Reprinted from the Sarasota Herald Tribune
By J. DAVID McSWANE
Last Modified: Tuesday, November 2, 2010 at 12:22 a.m.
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SARASOTA – The Sarasota City Commission voted to lock city residents into a 30-year contract with Florida Power and Light late Monday night, ending months of tough negotiations with the utility company for more green energy benefits.
The commission passed the agreement, and a coupled renewable energy agreement, on a 3-2 vote, with Mayor Kelly Kirschner and Vice Mayor Fredd Atkins opposed.
At the center of the heated energy talks was the city’s stake in a nearly $5 million-a-year franchise fee, which the city pulls in through FPL charges to consumers — a revenue source the city cannot afford to drop during a recession and a leverage point some say FPL representatives have taken advantage of.
Over the course of tense negotiations with city staff — and an outside energy attorney who was paid $55,000 to consult — FPL agreed to some concessions, but would not agree to a shorter contract, which the commission sought earlier this year.
In an accompanying contract FPL representatives agreed, over the next three decades, to provide:
• Educational programs to inform residents about energy efficiency;
• Energy audits on city and consumer accounts;
• Home energy makeovers for 1,500 homes;
• Fifteen electric vehicle charging stations, to be replaced over time; and
• A longer-term promise to install a large-scale rooftop solar facility and LED street light pilot program.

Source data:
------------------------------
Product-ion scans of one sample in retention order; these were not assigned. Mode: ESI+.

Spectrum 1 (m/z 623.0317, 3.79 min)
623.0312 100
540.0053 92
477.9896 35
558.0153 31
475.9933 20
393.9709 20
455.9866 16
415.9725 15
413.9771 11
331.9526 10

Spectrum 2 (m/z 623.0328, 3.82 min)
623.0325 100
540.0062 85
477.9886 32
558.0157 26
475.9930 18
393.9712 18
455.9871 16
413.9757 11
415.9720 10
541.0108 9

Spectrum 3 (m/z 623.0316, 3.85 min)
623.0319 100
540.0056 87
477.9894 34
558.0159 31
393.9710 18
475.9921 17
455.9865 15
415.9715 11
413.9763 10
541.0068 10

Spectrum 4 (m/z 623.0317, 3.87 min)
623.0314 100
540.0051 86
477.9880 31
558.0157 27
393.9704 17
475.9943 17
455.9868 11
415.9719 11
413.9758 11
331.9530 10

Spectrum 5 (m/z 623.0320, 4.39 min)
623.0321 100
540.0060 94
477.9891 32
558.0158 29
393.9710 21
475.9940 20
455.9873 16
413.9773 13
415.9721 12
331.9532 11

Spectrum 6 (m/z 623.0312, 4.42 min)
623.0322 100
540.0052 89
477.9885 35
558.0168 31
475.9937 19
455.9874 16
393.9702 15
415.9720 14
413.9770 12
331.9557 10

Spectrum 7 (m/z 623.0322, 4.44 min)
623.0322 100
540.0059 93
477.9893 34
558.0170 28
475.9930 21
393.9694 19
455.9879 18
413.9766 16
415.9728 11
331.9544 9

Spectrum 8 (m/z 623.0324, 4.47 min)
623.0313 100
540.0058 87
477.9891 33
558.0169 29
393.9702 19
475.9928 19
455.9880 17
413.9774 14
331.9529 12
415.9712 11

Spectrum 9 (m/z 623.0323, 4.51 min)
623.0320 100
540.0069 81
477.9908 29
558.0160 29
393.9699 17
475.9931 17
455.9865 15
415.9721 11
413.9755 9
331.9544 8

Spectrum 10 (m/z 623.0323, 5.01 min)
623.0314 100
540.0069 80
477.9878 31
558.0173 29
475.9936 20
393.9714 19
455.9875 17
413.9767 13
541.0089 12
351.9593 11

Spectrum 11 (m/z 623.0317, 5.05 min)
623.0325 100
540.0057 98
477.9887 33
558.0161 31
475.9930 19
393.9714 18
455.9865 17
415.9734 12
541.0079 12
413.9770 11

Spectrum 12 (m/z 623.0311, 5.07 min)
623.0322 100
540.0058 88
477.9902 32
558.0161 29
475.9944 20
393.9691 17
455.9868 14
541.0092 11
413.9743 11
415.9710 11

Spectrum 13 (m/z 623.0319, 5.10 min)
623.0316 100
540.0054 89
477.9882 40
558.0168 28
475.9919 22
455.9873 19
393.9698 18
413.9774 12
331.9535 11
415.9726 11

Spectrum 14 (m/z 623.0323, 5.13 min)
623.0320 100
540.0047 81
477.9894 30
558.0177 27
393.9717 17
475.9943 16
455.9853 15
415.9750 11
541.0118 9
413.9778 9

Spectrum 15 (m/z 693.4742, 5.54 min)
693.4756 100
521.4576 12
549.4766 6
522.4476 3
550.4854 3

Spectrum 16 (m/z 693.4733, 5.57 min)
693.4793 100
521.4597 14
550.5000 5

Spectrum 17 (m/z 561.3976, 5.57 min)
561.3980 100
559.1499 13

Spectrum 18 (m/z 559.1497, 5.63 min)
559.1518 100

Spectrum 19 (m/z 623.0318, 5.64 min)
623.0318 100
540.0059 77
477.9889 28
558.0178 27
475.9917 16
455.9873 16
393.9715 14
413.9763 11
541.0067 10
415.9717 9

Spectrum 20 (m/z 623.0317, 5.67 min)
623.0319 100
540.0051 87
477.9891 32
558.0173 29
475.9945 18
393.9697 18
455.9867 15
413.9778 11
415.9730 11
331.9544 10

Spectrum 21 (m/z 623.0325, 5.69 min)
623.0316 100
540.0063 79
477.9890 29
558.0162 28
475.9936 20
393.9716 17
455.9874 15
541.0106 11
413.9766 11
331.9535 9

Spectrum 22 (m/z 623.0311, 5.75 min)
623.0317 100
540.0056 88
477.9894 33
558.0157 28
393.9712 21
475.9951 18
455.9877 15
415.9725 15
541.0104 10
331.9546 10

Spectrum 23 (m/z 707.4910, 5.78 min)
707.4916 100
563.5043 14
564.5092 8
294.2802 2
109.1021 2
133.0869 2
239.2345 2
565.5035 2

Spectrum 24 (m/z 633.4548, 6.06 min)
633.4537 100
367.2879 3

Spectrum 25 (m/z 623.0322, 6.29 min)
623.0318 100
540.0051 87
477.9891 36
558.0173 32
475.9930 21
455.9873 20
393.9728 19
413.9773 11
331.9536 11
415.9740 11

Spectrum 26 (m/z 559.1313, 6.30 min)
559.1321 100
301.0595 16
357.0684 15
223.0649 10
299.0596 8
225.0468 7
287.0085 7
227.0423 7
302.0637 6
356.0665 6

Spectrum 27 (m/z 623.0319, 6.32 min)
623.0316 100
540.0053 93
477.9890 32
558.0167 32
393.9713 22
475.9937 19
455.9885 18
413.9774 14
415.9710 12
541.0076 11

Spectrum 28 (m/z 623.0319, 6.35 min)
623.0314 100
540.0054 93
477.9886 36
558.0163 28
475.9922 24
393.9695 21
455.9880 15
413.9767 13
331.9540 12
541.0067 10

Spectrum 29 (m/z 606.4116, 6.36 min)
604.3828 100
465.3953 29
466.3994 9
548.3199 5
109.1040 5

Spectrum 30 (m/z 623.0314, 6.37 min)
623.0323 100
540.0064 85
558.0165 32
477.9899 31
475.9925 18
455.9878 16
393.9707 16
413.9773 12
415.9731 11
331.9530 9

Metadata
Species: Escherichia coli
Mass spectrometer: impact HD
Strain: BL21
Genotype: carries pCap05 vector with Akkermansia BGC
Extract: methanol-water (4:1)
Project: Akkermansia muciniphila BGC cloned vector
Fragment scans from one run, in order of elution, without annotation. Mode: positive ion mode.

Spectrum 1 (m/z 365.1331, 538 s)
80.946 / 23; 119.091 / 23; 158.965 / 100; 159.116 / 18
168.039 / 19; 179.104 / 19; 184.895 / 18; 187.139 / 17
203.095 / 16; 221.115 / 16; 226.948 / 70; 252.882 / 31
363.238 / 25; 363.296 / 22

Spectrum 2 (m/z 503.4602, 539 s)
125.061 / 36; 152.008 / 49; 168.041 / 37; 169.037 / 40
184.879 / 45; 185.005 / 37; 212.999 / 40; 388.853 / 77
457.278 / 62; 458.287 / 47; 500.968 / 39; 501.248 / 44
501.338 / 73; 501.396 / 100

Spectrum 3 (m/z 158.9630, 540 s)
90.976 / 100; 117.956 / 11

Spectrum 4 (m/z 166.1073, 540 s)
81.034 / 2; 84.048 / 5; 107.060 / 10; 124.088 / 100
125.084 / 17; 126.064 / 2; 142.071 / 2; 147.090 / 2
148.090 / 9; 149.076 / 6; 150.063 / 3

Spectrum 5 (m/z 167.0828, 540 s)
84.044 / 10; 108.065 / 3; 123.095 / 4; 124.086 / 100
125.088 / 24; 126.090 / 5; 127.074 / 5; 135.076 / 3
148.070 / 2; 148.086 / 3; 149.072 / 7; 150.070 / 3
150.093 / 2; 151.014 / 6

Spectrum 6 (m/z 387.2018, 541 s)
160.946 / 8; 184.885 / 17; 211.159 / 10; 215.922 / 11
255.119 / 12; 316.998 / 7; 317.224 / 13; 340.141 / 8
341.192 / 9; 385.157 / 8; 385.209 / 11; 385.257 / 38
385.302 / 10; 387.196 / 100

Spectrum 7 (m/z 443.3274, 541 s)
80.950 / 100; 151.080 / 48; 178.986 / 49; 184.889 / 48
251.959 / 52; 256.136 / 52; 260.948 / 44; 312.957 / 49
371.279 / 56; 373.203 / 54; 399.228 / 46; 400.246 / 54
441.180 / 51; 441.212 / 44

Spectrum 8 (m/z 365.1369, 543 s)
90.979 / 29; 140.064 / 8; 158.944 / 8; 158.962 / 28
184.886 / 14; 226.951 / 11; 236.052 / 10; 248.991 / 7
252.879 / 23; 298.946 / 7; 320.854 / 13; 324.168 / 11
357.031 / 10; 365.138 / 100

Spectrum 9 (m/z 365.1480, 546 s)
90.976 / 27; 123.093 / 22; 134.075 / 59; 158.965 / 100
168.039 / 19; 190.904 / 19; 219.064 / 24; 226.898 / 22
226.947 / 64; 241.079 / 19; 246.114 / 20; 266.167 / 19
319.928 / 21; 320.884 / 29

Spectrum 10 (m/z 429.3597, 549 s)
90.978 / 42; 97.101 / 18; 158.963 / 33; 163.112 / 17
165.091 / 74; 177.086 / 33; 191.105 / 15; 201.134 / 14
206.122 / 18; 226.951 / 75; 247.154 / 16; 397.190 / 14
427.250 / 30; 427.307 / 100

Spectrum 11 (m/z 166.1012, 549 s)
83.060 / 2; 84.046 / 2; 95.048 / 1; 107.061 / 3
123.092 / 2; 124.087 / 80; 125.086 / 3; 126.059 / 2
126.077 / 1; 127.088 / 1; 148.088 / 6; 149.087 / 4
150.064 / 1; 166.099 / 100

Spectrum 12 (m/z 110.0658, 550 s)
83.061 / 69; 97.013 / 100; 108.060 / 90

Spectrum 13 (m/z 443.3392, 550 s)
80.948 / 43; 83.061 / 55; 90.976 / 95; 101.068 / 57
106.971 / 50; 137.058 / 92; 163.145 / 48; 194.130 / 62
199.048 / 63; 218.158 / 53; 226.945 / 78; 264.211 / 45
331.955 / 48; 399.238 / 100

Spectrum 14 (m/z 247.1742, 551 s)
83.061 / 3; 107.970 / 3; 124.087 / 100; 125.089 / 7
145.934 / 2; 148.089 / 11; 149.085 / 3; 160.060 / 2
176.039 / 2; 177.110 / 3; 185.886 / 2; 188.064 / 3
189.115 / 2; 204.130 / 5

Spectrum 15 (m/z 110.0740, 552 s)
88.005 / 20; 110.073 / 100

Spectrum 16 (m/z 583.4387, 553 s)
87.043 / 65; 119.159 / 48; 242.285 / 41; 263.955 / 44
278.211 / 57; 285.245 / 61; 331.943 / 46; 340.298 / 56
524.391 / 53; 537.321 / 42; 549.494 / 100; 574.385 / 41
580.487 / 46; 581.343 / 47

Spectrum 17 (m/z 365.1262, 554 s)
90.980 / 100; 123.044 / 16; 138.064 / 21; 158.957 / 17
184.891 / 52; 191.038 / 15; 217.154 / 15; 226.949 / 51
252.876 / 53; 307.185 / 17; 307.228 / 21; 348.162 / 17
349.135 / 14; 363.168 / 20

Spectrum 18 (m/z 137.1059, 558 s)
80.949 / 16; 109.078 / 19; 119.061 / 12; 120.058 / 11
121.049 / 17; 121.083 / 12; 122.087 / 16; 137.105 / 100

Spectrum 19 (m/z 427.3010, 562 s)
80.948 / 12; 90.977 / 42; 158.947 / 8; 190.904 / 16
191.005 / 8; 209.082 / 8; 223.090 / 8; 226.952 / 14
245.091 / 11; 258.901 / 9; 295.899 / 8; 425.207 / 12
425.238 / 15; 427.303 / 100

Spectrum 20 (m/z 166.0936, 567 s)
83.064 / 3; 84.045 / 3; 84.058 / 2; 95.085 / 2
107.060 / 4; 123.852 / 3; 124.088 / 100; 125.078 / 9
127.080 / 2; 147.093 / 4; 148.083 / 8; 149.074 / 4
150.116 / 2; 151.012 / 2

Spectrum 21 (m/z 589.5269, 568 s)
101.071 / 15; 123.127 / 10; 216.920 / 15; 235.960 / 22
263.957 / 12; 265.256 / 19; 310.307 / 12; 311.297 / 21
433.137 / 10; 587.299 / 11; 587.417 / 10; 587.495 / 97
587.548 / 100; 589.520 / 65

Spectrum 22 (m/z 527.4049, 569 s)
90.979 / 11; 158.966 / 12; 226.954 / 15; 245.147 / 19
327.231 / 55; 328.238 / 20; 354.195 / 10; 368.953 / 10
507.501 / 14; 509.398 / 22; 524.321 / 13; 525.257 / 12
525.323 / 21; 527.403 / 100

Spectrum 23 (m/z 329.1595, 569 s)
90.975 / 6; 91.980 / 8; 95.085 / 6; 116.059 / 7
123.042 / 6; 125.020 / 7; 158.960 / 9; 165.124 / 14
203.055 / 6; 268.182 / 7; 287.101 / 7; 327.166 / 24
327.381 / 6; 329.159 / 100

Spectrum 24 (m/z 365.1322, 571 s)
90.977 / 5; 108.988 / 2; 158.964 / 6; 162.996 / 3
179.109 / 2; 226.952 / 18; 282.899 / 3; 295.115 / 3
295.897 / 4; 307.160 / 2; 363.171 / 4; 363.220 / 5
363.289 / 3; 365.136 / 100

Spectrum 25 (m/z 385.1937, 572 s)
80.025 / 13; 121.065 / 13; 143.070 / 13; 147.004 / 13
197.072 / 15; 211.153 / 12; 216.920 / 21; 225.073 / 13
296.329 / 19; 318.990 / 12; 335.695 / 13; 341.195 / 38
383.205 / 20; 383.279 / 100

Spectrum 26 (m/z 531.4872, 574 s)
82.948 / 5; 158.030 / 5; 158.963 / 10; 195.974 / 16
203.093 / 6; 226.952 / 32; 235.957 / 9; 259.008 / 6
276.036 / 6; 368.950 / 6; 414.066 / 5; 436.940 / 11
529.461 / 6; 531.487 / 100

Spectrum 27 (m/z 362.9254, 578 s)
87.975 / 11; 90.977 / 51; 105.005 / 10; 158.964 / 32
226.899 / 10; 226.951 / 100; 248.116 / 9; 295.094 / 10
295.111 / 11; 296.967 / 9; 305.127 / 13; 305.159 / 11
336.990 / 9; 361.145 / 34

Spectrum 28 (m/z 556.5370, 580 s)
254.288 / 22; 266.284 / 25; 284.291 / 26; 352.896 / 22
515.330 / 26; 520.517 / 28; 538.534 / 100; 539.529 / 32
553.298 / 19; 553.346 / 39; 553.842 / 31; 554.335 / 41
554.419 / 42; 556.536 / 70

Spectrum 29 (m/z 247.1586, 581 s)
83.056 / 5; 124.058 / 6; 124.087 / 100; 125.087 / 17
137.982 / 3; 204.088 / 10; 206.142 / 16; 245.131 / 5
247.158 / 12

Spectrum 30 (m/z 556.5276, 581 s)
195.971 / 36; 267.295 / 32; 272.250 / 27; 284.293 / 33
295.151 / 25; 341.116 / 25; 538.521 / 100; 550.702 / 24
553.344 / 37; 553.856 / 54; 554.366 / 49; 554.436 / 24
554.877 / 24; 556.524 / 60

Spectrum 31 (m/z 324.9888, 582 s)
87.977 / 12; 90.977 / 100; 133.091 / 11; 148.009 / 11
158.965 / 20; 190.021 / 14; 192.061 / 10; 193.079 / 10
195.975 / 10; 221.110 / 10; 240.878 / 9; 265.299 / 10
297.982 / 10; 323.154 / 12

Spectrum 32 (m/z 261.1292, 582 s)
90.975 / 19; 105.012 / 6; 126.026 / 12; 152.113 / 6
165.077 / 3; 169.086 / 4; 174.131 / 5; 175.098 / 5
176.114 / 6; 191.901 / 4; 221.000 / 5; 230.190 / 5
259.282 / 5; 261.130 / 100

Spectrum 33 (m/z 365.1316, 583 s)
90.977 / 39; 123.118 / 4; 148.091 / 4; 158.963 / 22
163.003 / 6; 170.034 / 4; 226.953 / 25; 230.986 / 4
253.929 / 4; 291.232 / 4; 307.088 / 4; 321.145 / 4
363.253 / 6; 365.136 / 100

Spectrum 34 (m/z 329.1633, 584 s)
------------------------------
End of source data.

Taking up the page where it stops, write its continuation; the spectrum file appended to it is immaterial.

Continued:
Raye Dowling, area manager for FPL, lauded the “partnership” as the best deal the utility company had ever offered to a municipality. But the concessions did little to impress commissioners, who expressed doubts about the long-term promises.
“For a company this size, this is chump change,” said Atkins, who along with the mayor, led an at-times-dramatic offensive against FPL representatives Monday.
Under the contract, Sarasota effectively grants a 30-year monopoly for FPL, a company whose renewable energy profile is in stark contrast to the city’s aggressive green energy and sustainability goals. The company imports a vast majority of its fuel energy from out of state, and reports only 2 percent of its energy as coming from renewable sources.
Robert “Scheff” Wright, the Tallahassee energy attorney contracted by the city to help in negotiations, advised against locking Sarasota into a 30-year contract. By his calculations, FPL’s concessions would save the city roughly three-tenths of one percentage in energy costs.
That number, Kirschner said, was enough for him to oppose the FPL deal.
“I apologize to our citizens, and it’s an unfortunate thing,” he said as the commission approved the deal.
About 20 residents spoke emphatically against the contract, citing likely advancements in energy sources over the next three decades, in which the city will have little to no ability to partake. Members from the Argus Foundation and Sarasota Chamber of Commerce, of which FPL is a member, argued in support of the contract.
Commissioner Terry Turner spoke to the financial gridlock that handicapped the city since the beginning of negotiations as he cast his vote in favor of signing on with FPL.
“It would be wonderful if Sarasota could lead the way, but Sarasota is not an island.”
A last-minute amendment to the contract, approved on a 3-2 vote, will allow the city to invest some of the future proceeds from franchise fees into renewable energy investments.